In 2001, Yahoo! introduced premium plans, and imposed a data transfer limit of 4.2MB per hour on free accounts, making it impossible to reach a large audience for free, especially for graphically rich sites. By then, Blogger and Wikipedia were already around.

    Myspace, Facebook and Flickr later joined the Web 2.0 revolution, each bringing more reasons not to create or have a personal website. In addition, the WordPress launched in 2003, making the site creation and management tools of GeoCities look outdated.

    Big in Japan

    In April 2009, Yahoo! announced that it would shut down GeoCities in October of that same year, deleting the sites of everyone who hadn’t migrated to the paid Yahoo! Web Hosting service, and stopped accepting new members. The only exception was GeoCities Japan, part of Yahoo! Japan, which was a joint venture between SoftBank and Yahoo!

    GeoCities Japan remained alive for a decade longer than the main site.

    Following the announcement, the Internet Archive launched a project to save as many of GeoCities’ 38 million pages as possible. The unrelated Archive Team was also established in response to Yahoo!’s actions, and has since contributed to the preservation of content from several once-popular sites.

    In October 2018, Yahoo! Japan, which was no longer related to Yahoo!, announced that GeoCities Japan would finally be terminated in March 2019. The Archive Team then started a new project to preserve the site.

    Journey to the Past

    If you want to browse old GeoCities sites like you could in the era before the Yahoo! acquisition, based on neighborhoods and suburbs, you should visit Restorativland’s GeoCities Gallery.

    The SiliconValley neighborhood on the GeoCities Gallery.

    If you want to search for a more specific term, you should try GeoCities.ws, a spiritual successor to GeoCities that’s completely unrelated to the original company, with a quick-loading archive of GeoCities. The site offers a free hosting service plan under the name “homesteader.”

    The most thorough archive of old GeoCities sites can be found on OoCities. The site’s search function includes results from GeoCities.ws, and you can also search for a site by username, or by neighborhood and “street address.”

    Clearly, GeoCities earned its place in web history.

    Discussion topic for the comments: if you were around back in the 1990s, did you have your own website? Or when was the first time you had some presence online?

    TechSpot’s “What Ever Happened to…” Series

    The story of software apps and companies that at one point hit mainstream and were widely used, but are now gone. We cover the most prominent areas of their history, innovations, successes and controversies.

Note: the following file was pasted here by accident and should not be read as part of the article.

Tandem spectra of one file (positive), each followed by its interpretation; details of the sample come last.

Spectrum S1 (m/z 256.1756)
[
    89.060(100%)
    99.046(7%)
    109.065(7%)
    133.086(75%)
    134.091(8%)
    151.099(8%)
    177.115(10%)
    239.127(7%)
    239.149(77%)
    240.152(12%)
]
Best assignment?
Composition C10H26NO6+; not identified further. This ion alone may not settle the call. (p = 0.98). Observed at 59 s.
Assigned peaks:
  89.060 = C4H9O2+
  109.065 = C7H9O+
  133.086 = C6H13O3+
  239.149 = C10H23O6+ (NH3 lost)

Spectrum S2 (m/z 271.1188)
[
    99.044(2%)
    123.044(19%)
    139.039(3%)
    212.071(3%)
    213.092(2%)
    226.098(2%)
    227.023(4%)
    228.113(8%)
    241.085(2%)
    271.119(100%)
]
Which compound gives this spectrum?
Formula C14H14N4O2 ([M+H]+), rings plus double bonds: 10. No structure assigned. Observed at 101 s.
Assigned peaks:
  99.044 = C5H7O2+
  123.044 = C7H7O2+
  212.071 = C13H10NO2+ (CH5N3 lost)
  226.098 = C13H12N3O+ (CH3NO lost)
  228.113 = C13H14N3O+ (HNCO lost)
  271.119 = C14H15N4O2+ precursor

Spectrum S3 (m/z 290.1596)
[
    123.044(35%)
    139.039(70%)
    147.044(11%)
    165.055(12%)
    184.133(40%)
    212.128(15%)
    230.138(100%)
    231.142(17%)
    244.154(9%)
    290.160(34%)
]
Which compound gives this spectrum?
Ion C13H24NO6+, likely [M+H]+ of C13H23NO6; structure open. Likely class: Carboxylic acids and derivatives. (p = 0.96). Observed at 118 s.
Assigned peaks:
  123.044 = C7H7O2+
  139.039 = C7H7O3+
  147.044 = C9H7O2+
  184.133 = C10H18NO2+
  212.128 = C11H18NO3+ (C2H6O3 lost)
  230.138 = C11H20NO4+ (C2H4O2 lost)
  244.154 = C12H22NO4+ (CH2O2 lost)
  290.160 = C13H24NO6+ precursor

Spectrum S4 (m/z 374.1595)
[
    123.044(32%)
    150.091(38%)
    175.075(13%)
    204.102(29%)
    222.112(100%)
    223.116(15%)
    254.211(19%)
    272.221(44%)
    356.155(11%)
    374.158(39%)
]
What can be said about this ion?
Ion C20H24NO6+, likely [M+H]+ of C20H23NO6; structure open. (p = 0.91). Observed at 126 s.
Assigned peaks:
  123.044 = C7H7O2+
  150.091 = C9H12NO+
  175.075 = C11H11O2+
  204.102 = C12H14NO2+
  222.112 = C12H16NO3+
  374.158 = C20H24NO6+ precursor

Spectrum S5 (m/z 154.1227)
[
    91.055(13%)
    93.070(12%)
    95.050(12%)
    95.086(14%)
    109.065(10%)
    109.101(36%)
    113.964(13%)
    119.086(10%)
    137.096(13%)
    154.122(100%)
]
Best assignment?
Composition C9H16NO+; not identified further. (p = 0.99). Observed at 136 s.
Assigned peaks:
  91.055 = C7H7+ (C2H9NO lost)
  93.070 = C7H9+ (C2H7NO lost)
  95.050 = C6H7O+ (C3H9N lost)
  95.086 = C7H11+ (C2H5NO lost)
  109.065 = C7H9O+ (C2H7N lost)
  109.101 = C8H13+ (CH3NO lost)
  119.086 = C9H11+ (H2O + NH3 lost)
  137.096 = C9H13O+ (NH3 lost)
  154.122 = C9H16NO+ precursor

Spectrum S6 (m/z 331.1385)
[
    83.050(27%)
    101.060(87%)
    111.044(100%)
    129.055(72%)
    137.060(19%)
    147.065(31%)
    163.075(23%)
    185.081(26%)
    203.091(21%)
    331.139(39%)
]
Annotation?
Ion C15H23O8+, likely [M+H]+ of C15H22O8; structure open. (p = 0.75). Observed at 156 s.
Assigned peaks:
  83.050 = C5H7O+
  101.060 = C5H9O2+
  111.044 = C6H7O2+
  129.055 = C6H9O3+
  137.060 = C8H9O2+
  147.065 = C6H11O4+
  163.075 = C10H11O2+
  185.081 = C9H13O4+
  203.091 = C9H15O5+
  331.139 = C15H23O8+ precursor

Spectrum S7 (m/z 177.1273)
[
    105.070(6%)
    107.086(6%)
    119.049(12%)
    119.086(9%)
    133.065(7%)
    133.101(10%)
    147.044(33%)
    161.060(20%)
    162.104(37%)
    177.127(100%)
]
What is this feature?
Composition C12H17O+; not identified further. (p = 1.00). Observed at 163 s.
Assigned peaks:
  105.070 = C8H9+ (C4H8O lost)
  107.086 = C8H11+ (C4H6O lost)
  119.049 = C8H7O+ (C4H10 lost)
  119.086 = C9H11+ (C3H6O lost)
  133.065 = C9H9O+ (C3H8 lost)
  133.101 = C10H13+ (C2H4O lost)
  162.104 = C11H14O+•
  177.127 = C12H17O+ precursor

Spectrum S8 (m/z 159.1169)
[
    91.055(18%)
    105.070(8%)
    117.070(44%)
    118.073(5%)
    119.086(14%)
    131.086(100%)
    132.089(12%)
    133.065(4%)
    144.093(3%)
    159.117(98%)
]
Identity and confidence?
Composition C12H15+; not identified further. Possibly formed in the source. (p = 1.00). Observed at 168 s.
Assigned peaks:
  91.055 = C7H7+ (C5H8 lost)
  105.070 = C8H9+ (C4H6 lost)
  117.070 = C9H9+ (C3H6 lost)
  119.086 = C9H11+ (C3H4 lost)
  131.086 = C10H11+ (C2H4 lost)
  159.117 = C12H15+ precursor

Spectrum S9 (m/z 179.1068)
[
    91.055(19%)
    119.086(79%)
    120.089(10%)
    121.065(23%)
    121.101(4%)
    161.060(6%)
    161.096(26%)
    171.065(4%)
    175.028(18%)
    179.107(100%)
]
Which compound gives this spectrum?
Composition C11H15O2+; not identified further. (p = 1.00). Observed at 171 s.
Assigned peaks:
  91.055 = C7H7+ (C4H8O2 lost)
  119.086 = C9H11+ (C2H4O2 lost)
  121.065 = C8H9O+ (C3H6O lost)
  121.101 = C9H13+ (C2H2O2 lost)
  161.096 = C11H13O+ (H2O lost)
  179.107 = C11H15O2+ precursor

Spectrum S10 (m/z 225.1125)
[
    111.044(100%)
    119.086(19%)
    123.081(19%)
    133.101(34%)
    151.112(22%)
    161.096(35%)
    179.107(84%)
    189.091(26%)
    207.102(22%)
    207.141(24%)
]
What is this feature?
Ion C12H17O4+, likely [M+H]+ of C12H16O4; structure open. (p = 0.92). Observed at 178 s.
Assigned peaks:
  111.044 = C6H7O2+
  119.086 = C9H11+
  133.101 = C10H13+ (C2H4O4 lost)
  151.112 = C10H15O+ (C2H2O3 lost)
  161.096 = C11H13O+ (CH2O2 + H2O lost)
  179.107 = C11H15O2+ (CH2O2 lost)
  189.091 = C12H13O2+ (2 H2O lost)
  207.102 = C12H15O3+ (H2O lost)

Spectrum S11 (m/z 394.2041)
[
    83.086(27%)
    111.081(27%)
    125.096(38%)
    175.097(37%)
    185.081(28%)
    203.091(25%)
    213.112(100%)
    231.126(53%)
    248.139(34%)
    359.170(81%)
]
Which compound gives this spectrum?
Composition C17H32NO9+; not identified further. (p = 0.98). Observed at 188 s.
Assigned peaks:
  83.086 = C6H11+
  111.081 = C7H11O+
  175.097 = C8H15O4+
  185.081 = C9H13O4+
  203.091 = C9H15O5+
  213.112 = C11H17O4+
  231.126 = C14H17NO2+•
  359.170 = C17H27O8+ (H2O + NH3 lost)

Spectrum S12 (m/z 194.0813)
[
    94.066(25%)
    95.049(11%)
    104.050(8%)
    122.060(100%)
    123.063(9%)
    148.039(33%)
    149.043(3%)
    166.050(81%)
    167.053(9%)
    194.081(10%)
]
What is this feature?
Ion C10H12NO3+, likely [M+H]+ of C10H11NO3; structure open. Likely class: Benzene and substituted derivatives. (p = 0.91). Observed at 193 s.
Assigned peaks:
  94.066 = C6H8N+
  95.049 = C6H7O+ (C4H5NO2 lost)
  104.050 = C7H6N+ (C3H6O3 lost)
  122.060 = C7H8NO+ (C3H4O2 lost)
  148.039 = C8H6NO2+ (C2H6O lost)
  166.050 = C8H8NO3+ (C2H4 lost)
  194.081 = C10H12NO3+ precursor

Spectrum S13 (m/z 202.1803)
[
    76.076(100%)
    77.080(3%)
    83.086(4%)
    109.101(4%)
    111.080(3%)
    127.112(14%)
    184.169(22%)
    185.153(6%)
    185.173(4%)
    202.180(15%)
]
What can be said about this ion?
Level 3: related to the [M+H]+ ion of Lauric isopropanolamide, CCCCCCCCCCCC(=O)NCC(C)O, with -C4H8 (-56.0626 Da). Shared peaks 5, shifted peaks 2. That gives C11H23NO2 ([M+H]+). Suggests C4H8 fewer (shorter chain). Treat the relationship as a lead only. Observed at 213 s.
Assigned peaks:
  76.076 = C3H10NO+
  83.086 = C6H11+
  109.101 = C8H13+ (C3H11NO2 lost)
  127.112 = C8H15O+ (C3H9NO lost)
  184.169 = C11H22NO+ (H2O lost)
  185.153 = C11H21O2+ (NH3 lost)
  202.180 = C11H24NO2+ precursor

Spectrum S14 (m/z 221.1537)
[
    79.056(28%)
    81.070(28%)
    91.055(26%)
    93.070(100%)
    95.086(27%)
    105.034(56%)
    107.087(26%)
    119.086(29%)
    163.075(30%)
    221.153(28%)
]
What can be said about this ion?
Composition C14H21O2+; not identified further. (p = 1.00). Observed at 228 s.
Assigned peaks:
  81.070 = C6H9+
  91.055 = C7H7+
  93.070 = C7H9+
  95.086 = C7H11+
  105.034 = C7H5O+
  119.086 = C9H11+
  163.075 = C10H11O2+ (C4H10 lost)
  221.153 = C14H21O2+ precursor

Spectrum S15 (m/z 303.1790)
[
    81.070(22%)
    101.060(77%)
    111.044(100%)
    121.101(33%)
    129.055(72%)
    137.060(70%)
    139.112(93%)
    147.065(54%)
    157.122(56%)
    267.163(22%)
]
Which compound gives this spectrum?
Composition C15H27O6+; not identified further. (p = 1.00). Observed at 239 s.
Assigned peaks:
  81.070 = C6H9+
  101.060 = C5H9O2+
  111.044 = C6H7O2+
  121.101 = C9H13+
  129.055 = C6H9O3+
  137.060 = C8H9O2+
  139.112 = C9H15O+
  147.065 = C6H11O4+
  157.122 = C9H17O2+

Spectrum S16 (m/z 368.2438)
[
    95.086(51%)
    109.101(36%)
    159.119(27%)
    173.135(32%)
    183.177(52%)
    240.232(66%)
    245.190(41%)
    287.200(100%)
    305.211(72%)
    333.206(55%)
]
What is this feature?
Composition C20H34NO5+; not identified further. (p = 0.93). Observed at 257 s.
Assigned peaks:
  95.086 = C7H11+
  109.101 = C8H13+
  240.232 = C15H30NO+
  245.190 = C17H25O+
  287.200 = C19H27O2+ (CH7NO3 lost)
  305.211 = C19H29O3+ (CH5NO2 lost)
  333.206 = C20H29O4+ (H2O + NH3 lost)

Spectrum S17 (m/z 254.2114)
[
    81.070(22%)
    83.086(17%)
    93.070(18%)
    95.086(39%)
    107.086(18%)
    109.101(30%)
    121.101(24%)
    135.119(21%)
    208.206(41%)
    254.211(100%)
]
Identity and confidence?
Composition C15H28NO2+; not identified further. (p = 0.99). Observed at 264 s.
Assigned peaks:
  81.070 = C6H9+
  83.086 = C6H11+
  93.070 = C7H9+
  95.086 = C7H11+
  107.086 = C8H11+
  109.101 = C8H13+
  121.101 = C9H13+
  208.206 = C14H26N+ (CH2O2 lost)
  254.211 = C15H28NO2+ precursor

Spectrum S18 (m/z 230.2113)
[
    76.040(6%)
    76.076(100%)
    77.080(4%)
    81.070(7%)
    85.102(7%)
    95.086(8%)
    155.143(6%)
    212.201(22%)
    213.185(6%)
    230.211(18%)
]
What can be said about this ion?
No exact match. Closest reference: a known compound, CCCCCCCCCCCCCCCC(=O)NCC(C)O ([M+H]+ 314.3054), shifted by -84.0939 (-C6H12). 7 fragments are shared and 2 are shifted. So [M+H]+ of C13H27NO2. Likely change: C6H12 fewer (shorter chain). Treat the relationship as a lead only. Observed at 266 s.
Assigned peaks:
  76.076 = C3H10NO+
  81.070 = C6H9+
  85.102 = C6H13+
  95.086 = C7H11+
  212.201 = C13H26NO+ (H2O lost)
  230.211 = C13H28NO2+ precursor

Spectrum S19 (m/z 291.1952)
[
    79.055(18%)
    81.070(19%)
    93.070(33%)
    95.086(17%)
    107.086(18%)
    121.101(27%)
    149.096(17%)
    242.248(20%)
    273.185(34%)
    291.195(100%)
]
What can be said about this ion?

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    3 Web 3.0 Cryptos to Buy Ahead of a Major 2022 Boom

    Web 3.0 is becoming more unavoidable as the days go on. There’s more chatter each week about how Web 3.0 is the next revolution in the internet, and how our lives will be made much better through decentralization. Some think it’s all tech mumbo-jumbo, others think it’s the real deal. And, of course, crypto is expected to lead the charge for this new iteration of the web. As such, investors are seeking out the best Web 3.0 cryptos to buy before the wave crests.

    The concept of Web 3.0 is rooted in the idea that our current internet, Web 2.0, is becoming far too centralized. Sure, we got on-demand e-commerce platforms like Amazon (NASDAQ:AMZN), powerful web oracles like Alphabet (NASDAQ:GOOG, NASDAQ:GOOGL) and social media juggernauts like Twitter (NYSE:TWTR). Yet, in the process, Web 3.0 bulls argue we gave these entities too much power. Now, we are becoming aware of just how much companies like Amazon and Meta Platforms (NASDAQ:FB) control our internet, our emotions and the way we interact together.

    Web 3.0 then will allow users to connect with one another through blockchain technology. The decentralized nature of the blockchain allows for entities like decentralized autonomous organizations (DAOs). These DAOs allow the users themselves to decide on what to change or what rules to enforce; thus, they drive a level of independence among end users. Moreover, Web 3.0 absolves companies like Amazon, whose Web Services suite powers roughly one-third of the entire internet, from their stranglehold on web infrastructure.

    This all sounds great, and it’s already happening all around us. The advent of crypto investing is helping to drive this new web. But, what projects can one invest in specifically to bank on Web 3.0? Consider these Web 3.0 cryptos to buy:

    • Chainlink (LINK-USD)
    • Audius (AUDIO-USD)
    • Flux (FLUX-USD)

    Web 3.0 Cryptos to Buy: Chainlink (LINK-USD)

    Source: Stanslavs / Shutterstock.com